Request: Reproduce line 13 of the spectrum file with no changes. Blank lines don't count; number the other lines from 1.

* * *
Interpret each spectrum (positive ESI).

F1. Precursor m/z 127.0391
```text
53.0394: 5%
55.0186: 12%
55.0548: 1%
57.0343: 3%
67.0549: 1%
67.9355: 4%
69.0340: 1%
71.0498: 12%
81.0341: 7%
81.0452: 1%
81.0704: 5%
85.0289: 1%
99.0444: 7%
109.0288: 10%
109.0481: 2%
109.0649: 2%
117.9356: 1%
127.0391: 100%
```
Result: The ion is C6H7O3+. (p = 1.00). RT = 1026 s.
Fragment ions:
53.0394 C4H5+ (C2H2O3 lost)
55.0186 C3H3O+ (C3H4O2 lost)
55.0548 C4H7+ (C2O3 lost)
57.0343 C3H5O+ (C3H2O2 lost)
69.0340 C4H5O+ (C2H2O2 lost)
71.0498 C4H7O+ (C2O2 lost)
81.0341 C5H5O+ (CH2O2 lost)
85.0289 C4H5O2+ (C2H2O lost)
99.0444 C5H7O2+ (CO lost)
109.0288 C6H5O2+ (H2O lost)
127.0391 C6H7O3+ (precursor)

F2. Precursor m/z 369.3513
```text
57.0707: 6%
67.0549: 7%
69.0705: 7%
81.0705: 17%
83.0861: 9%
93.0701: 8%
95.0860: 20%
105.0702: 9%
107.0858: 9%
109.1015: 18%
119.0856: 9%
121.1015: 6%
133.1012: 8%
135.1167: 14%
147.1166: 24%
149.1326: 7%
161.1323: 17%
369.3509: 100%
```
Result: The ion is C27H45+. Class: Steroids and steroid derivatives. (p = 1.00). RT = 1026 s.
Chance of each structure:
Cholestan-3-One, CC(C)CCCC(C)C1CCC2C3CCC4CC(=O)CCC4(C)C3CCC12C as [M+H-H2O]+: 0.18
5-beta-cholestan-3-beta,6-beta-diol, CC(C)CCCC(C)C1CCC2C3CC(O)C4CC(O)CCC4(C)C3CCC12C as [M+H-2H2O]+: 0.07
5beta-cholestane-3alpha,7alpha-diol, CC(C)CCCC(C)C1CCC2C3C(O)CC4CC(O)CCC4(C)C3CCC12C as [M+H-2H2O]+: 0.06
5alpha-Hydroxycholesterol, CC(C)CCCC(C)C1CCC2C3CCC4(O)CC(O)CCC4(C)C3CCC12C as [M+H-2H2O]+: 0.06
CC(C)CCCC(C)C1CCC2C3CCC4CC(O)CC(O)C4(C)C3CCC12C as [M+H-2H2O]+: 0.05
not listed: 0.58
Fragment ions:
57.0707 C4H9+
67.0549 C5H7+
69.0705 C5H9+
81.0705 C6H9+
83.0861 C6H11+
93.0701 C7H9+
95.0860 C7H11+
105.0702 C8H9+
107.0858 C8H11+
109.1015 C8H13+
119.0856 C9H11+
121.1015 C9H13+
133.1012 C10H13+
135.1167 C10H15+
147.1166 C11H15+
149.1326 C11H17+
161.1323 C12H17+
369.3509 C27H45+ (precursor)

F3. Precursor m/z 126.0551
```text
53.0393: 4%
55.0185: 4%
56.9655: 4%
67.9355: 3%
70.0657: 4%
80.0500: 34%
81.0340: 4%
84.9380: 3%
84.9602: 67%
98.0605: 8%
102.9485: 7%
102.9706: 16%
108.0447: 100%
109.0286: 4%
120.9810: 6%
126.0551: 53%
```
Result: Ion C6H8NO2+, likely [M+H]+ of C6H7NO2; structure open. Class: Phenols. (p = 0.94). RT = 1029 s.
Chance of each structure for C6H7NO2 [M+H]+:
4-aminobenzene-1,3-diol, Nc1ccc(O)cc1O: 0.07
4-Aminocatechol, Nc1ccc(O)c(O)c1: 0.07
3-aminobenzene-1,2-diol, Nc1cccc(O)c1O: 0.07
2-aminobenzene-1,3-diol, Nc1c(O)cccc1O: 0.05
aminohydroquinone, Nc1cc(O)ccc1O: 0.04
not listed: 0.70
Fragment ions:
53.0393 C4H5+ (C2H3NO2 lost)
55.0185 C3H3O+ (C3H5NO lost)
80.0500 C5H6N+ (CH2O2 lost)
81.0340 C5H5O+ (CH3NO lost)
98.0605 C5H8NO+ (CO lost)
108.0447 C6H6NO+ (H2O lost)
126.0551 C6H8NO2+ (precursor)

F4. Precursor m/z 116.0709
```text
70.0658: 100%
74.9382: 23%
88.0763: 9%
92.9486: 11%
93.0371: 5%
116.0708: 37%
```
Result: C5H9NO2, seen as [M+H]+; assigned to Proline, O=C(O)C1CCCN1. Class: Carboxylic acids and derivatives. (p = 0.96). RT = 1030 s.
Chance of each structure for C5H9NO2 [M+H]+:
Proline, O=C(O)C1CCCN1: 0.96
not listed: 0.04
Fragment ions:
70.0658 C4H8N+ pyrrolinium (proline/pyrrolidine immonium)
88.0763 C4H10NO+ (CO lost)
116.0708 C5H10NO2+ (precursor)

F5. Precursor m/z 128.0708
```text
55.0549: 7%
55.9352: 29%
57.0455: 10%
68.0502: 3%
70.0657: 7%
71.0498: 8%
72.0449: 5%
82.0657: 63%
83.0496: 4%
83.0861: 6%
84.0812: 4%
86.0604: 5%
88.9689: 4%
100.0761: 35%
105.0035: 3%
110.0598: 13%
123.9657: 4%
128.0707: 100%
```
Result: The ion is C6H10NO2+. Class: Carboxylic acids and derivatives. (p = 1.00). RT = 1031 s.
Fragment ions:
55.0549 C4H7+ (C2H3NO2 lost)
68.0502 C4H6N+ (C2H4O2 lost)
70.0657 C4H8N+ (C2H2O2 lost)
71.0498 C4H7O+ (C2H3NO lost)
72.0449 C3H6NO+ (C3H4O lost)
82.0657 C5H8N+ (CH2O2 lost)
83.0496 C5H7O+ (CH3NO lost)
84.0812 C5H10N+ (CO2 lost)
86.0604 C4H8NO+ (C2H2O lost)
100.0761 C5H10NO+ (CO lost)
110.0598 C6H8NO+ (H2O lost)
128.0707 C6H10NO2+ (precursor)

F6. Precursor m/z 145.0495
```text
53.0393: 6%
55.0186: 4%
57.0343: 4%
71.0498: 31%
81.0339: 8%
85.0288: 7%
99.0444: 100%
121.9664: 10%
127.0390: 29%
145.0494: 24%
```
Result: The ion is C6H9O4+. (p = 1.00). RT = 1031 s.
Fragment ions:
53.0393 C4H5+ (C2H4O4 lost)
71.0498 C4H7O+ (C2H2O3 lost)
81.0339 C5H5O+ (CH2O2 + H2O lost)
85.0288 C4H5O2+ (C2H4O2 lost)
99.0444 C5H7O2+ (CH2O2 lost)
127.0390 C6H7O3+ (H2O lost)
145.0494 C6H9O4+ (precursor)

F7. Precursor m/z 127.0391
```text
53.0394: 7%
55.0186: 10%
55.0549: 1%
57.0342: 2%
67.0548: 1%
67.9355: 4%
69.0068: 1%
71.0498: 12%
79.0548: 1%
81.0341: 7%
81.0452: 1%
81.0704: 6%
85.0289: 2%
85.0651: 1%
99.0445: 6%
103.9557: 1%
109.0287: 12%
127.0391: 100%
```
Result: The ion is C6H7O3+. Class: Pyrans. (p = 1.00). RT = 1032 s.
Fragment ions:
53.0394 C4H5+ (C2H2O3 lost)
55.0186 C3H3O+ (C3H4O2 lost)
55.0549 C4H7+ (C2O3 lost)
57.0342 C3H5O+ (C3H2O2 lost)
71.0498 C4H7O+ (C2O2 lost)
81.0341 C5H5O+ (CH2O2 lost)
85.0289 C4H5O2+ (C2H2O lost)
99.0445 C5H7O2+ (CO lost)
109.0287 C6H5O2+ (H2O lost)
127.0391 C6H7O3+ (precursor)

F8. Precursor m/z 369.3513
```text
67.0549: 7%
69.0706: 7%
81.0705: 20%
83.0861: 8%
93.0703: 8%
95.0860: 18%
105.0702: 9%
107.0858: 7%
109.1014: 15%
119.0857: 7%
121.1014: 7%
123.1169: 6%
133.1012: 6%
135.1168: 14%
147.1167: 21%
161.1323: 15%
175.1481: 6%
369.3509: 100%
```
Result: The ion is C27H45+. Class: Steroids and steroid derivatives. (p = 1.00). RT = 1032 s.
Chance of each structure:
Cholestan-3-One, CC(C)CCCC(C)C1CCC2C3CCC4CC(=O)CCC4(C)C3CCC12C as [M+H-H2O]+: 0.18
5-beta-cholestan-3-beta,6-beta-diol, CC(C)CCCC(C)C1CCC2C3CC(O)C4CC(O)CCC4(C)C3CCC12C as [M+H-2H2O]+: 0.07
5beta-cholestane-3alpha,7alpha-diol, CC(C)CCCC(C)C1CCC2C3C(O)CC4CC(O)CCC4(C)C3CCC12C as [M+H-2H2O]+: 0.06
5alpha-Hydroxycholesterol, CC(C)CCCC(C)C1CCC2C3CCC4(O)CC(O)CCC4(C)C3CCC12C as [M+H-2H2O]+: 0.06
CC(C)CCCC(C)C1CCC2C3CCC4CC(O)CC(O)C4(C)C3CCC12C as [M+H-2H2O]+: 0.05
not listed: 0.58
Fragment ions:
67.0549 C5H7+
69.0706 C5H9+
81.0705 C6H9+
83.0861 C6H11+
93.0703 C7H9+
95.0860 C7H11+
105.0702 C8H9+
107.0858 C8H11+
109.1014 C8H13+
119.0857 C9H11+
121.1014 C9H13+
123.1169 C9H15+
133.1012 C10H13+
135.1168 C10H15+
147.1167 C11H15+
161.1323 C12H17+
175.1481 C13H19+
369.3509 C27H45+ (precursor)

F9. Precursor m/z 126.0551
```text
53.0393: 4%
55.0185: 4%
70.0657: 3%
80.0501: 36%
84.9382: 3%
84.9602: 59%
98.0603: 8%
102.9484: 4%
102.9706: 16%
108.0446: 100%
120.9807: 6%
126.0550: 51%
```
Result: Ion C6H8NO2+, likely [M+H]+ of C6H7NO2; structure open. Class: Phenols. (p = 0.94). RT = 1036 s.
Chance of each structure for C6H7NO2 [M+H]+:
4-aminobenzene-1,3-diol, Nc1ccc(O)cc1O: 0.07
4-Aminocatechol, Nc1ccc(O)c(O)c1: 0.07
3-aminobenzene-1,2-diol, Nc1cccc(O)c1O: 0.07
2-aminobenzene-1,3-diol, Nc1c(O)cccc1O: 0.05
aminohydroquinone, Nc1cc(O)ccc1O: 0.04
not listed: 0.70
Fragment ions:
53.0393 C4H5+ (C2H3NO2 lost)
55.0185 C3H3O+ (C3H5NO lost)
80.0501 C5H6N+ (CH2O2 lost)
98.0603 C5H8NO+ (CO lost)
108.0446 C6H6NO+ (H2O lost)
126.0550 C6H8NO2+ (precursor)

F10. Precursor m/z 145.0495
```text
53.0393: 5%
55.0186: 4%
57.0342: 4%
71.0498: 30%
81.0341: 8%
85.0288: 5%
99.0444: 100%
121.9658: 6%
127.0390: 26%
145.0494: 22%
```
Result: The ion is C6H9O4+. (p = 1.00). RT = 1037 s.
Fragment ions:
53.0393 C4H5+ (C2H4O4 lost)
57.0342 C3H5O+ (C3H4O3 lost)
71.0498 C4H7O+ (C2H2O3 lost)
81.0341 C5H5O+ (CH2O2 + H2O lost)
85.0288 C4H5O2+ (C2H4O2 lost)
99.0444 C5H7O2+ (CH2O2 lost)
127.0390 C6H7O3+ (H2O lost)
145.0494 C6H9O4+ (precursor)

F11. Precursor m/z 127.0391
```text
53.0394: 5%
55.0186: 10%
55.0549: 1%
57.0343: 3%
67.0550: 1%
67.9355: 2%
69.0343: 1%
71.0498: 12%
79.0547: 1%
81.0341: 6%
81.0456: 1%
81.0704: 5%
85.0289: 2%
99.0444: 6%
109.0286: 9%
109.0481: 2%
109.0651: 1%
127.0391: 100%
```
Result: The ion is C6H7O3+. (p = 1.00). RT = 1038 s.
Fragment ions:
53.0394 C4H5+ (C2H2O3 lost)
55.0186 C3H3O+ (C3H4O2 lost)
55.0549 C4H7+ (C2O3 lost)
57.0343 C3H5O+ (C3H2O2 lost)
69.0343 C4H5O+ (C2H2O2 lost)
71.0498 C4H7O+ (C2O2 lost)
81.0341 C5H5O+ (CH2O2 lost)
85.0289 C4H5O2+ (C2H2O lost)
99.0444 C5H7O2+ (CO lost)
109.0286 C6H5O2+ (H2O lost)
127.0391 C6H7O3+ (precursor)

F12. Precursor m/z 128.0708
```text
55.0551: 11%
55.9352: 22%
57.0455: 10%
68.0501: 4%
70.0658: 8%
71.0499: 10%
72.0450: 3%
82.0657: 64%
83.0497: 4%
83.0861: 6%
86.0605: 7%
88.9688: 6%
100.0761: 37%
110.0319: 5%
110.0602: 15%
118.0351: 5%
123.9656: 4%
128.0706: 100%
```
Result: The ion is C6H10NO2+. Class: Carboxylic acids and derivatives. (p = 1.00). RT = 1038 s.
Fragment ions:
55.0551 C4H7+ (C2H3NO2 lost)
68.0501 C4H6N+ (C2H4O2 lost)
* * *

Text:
81.0452: 1%